“There are two victims in these kinds of crimes,” said Rep. Melissa Hart (R-Pa.), the lead sponsor of H.R. 1997. “That is so clear from the Laci and Conner Peterson case. The family came to visit us and asked that we name this bill after Laci and Conner Peterson in remembrance of them. . . . .They have lost a daughter, Laci Peterson, and their grandson Conner. That cannot be restored by enhancing the penalty for the attack against Laci Peterson. It cannot be restored at all, but the least we can do as lawmakers is recognize the loss to the family.”

The Lyons murders

During the week of the House vote, Carol and Buford Lyons of Scott County, Kentucky, visited Capitol Hill to tell lawmakers about the killing of their 18-year-old daughter Ashley and her unborn son Landon on January 7. The crime occurred just hours after Ashley and her mother had first viewed an ultrasound video of Landon.

“Nobody can tell me that there were not two victims,” Carol Lyons said. “I placed Landon in Ashley’s arms, wrapped in a baby blanket that I had sewn for him, just before I kissed my daughter goodbye for the last time and closed the casket.”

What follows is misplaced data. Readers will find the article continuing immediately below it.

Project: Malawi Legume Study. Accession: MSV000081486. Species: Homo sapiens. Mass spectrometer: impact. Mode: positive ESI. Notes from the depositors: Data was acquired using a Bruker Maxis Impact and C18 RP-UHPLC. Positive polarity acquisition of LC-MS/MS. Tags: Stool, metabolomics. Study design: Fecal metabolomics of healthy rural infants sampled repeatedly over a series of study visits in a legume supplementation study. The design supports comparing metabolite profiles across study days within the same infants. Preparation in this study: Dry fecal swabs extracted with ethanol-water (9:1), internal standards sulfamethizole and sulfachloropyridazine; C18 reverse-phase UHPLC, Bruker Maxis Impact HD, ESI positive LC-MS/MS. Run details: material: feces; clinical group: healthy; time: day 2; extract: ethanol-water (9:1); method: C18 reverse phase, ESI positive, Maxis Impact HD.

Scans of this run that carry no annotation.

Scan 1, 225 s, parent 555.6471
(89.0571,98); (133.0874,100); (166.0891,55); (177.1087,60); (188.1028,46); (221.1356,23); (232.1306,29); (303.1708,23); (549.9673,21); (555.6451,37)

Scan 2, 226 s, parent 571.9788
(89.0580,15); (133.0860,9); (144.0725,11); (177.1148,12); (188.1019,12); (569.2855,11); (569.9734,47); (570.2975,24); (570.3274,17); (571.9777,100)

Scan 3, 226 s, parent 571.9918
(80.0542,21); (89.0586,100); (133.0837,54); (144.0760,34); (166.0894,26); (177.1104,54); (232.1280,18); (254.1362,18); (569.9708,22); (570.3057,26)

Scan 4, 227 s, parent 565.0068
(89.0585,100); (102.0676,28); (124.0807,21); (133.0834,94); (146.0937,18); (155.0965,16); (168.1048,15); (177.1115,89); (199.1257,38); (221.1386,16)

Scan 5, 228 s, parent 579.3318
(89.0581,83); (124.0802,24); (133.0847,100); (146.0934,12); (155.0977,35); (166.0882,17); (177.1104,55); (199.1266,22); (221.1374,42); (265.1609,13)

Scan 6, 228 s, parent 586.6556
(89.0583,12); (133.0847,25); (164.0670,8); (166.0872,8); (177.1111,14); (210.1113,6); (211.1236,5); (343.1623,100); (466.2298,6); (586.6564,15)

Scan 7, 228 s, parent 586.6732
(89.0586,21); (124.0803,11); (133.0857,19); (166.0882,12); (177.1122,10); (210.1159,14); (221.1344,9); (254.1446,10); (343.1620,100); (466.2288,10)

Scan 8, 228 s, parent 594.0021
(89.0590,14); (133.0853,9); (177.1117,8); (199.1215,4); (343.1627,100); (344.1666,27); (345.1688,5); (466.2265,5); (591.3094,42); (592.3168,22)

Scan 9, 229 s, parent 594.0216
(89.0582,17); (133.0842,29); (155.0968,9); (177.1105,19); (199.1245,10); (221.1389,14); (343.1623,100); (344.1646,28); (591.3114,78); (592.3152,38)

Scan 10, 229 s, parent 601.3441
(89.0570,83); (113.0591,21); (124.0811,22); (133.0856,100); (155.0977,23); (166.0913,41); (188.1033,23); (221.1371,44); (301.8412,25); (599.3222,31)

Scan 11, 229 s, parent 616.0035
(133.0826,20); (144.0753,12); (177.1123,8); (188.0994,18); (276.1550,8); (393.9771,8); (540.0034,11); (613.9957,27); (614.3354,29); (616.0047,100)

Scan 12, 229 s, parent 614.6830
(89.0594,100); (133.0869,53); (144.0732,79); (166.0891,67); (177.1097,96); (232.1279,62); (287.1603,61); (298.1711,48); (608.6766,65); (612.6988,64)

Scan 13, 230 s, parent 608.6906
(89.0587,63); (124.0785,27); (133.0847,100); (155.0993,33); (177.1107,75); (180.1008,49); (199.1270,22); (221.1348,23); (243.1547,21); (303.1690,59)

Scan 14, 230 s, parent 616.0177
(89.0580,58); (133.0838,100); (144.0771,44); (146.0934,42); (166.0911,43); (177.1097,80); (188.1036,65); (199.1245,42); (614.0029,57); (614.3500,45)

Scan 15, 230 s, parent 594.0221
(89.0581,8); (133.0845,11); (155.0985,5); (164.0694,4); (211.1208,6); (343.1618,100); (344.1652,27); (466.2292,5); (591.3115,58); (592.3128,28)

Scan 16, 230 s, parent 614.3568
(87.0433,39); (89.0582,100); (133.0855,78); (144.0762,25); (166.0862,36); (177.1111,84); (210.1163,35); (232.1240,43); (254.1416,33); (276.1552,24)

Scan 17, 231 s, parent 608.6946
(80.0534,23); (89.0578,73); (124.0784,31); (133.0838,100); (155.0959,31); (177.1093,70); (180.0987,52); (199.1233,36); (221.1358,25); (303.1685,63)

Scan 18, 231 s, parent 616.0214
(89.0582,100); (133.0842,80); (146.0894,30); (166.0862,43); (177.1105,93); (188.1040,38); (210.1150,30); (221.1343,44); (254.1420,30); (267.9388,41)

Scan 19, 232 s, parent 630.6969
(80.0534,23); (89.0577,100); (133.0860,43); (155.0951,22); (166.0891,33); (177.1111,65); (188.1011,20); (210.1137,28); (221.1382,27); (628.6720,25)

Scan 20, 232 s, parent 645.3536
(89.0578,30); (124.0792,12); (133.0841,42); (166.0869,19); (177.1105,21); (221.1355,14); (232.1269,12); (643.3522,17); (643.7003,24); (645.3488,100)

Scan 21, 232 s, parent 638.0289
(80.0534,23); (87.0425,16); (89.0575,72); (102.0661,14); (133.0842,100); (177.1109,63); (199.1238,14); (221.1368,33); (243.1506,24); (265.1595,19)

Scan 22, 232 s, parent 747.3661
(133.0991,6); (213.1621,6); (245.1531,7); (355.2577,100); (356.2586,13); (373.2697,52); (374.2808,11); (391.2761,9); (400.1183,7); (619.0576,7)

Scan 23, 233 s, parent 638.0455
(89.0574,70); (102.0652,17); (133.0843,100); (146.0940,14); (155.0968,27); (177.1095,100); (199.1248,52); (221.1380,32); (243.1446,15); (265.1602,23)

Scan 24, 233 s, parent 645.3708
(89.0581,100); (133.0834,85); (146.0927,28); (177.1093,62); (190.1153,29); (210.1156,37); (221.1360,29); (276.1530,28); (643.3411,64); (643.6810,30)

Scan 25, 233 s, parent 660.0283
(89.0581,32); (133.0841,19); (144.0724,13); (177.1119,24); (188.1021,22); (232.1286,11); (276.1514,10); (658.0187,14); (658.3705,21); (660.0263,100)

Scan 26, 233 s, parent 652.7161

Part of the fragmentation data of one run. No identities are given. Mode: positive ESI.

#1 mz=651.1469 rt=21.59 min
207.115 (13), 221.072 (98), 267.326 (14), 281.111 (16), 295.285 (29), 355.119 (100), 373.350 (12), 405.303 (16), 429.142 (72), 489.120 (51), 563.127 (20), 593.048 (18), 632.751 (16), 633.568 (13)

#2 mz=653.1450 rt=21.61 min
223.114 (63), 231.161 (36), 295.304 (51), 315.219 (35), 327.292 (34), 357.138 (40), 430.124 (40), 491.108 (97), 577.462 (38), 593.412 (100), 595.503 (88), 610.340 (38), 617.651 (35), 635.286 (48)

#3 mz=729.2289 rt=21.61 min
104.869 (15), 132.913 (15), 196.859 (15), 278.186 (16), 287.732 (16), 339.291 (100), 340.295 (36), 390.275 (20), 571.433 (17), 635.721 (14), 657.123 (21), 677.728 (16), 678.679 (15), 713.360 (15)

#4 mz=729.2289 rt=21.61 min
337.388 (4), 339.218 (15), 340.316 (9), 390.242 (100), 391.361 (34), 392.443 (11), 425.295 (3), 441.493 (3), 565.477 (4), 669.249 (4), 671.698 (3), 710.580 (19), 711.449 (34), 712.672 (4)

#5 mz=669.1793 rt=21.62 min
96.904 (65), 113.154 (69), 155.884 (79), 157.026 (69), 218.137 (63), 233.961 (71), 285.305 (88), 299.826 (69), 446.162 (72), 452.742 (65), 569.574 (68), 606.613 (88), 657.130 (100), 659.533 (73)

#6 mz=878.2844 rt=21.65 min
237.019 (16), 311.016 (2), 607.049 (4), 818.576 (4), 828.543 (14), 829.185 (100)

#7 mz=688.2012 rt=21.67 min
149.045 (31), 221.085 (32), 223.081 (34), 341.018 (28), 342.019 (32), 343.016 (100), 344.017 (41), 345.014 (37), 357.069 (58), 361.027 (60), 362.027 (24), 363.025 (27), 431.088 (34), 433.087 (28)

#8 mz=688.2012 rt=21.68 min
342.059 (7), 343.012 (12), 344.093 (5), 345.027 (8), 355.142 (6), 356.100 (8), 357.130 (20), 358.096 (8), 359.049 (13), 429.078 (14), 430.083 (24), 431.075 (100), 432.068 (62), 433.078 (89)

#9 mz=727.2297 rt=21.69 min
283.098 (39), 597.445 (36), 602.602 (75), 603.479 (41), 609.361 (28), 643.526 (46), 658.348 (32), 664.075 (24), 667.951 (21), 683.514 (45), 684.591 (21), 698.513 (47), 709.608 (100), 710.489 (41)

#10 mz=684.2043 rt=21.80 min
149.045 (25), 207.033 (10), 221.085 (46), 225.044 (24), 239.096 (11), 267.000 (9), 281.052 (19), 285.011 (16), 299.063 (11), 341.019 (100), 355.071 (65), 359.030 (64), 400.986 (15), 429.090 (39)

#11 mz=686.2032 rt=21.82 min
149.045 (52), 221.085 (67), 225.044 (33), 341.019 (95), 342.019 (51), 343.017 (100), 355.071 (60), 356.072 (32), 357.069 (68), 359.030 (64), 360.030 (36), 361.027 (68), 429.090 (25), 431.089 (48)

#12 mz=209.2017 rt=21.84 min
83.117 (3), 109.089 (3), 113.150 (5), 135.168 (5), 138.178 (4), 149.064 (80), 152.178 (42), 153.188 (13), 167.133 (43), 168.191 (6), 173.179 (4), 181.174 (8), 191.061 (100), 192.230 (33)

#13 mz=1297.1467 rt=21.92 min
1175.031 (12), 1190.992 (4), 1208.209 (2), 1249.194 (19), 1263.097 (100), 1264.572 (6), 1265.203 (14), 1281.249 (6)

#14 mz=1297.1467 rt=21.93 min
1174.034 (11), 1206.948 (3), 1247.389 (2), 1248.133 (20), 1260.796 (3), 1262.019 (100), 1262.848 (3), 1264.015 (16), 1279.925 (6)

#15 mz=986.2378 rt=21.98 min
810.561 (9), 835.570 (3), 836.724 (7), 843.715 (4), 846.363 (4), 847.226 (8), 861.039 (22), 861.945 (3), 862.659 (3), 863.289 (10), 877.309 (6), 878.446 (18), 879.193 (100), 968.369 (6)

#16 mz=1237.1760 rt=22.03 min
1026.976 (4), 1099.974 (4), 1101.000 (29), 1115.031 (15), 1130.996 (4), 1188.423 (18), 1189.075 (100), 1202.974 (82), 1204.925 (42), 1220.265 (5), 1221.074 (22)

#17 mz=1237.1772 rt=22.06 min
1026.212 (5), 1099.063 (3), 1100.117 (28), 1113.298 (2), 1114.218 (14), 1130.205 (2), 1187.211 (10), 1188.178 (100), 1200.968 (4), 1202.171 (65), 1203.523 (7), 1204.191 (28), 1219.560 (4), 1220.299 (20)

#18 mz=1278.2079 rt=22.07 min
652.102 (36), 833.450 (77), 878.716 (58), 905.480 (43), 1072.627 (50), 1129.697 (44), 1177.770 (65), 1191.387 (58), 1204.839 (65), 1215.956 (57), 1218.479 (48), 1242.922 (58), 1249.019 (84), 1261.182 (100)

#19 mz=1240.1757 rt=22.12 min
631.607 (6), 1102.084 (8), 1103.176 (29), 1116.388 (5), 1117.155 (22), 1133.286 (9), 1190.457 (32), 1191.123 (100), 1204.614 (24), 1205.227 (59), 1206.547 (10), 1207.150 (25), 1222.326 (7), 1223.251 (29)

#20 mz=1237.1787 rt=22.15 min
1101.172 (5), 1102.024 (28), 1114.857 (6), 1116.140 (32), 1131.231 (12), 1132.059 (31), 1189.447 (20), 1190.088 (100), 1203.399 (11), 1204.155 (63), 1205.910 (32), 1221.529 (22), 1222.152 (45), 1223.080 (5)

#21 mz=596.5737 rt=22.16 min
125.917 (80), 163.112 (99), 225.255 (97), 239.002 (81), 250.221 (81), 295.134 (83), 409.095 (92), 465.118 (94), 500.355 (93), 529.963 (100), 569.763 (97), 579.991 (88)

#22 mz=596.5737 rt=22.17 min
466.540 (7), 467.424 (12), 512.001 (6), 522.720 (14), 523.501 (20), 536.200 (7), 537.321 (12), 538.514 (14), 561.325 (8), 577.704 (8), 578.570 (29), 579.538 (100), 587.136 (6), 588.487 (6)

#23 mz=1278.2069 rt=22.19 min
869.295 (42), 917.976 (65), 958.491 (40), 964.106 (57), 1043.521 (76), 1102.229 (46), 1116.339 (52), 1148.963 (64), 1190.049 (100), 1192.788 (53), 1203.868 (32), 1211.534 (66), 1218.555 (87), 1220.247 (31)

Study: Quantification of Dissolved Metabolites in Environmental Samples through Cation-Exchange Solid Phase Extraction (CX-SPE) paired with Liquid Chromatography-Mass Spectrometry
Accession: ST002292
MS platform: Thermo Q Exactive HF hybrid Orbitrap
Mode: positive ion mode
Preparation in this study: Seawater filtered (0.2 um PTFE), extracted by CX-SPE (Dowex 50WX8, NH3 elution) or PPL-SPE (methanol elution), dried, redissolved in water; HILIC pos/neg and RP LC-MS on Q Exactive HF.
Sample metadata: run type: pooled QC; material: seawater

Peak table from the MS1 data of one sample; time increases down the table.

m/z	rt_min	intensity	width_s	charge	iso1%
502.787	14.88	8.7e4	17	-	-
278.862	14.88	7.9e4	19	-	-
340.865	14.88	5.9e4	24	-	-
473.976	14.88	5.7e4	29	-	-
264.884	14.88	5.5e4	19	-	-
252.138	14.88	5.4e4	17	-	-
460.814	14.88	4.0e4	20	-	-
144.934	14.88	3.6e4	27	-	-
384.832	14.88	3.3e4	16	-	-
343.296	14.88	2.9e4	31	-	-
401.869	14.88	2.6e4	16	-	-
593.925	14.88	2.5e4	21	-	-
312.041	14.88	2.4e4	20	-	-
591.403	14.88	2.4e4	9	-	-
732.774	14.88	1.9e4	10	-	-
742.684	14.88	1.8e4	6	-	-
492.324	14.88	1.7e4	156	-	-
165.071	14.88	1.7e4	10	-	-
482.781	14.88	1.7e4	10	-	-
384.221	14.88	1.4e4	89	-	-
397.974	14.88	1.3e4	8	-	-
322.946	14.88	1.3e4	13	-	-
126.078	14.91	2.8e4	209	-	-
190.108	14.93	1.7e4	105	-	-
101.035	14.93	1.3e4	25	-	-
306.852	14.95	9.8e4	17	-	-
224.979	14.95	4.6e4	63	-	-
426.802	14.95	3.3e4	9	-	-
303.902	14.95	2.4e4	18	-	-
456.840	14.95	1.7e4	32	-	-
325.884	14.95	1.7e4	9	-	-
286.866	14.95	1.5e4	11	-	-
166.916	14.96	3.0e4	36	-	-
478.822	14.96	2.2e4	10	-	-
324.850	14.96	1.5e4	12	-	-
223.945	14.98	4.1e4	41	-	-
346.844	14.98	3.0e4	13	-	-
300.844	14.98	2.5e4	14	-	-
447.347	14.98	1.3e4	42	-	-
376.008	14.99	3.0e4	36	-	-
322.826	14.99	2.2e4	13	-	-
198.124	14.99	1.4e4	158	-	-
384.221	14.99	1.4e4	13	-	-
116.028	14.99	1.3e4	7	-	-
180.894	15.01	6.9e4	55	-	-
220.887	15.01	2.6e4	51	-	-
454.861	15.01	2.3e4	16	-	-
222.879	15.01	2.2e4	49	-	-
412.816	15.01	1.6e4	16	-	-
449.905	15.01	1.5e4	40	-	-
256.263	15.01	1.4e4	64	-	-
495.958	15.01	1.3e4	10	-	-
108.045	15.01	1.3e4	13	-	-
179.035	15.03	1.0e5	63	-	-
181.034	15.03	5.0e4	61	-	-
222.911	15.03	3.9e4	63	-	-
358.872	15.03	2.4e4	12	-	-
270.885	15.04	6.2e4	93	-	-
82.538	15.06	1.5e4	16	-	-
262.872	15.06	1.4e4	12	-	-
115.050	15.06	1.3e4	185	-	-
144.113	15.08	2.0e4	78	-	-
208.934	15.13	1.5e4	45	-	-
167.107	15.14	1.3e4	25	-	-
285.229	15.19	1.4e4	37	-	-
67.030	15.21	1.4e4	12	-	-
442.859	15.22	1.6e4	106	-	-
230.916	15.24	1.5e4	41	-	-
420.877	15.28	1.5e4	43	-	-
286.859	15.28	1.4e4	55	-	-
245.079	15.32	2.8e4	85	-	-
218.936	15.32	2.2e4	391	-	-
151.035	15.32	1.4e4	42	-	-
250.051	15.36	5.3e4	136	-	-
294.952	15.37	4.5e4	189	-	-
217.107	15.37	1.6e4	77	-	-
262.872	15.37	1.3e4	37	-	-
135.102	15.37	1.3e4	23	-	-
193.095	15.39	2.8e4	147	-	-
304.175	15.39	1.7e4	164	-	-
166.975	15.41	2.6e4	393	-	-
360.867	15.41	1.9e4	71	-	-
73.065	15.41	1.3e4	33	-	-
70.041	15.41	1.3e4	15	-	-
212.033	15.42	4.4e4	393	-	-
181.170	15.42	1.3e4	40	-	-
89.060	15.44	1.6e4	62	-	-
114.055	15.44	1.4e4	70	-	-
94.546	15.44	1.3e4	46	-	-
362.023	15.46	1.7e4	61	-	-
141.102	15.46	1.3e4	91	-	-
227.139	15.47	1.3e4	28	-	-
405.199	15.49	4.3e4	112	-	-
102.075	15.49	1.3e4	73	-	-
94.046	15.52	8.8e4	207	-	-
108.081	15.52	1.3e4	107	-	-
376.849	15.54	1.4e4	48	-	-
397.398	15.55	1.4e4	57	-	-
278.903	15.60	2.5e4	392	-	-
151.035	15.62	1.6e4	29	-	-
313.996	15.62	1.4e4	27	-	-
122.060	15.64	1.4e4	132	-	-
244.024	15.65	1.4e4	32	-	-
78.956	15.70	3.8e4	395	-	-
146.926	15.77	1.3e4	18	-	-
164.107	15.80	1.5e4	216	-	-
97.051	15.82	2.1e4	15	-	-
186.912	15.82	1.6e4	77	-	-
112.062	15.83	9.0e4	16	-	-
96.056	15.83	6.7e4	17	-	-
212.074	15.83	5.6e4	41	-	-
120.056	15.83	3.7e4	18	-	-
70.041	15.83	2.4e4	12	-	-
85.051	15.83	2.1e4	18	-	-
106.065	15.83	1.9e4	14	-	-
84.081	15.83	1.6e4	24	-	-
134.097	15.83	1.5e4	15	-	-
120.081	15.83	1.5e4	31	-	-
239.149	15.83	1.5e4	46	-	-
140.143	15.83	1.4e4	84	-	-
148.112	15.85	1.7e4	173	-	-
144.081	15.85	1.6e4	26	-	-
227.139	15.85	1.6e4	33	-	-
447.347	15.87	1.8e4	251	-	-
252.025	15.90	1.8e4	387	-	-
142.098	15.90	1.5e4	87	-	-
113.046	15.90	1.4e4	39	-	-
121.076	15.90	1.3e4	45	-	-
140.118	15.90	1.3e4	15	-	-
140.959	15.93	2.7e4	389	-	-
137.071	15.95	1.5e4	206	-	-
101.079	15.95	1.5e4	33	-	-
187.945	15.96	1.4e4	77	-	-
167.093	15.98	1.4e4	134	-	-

Immediately after the House vote, Mr. and Mrs. Lyons appeared at a press conference in the U.S. Capitol, sponsored by Rep. Blunt. This resulted in coverage of their story by several major news outlets, including the Fox News Channel, which showed a portion of the ultrasound video of Landon Lyons.

(For more details on this tragic story, see “Remember Their Names,” by Douglas Johnson.)

On the same day, other members of the family were present in the Kentucky state capitol as Governor Ernie Fletcher (R-Ky.) signed a fetal homicide bill, which was passed by large margins after Mr. and Mrs. Lyons appealed to the legislature in mid-January.

Kentucky thereby became the twenty-ninth state to allow separate homicide charges for unlawful killing of an “unborn child” (the term used in most such laws) or “fetus.” Some of these laws are more comprehensive than others. (For an always-current summary of state unborn victims laws, click here.)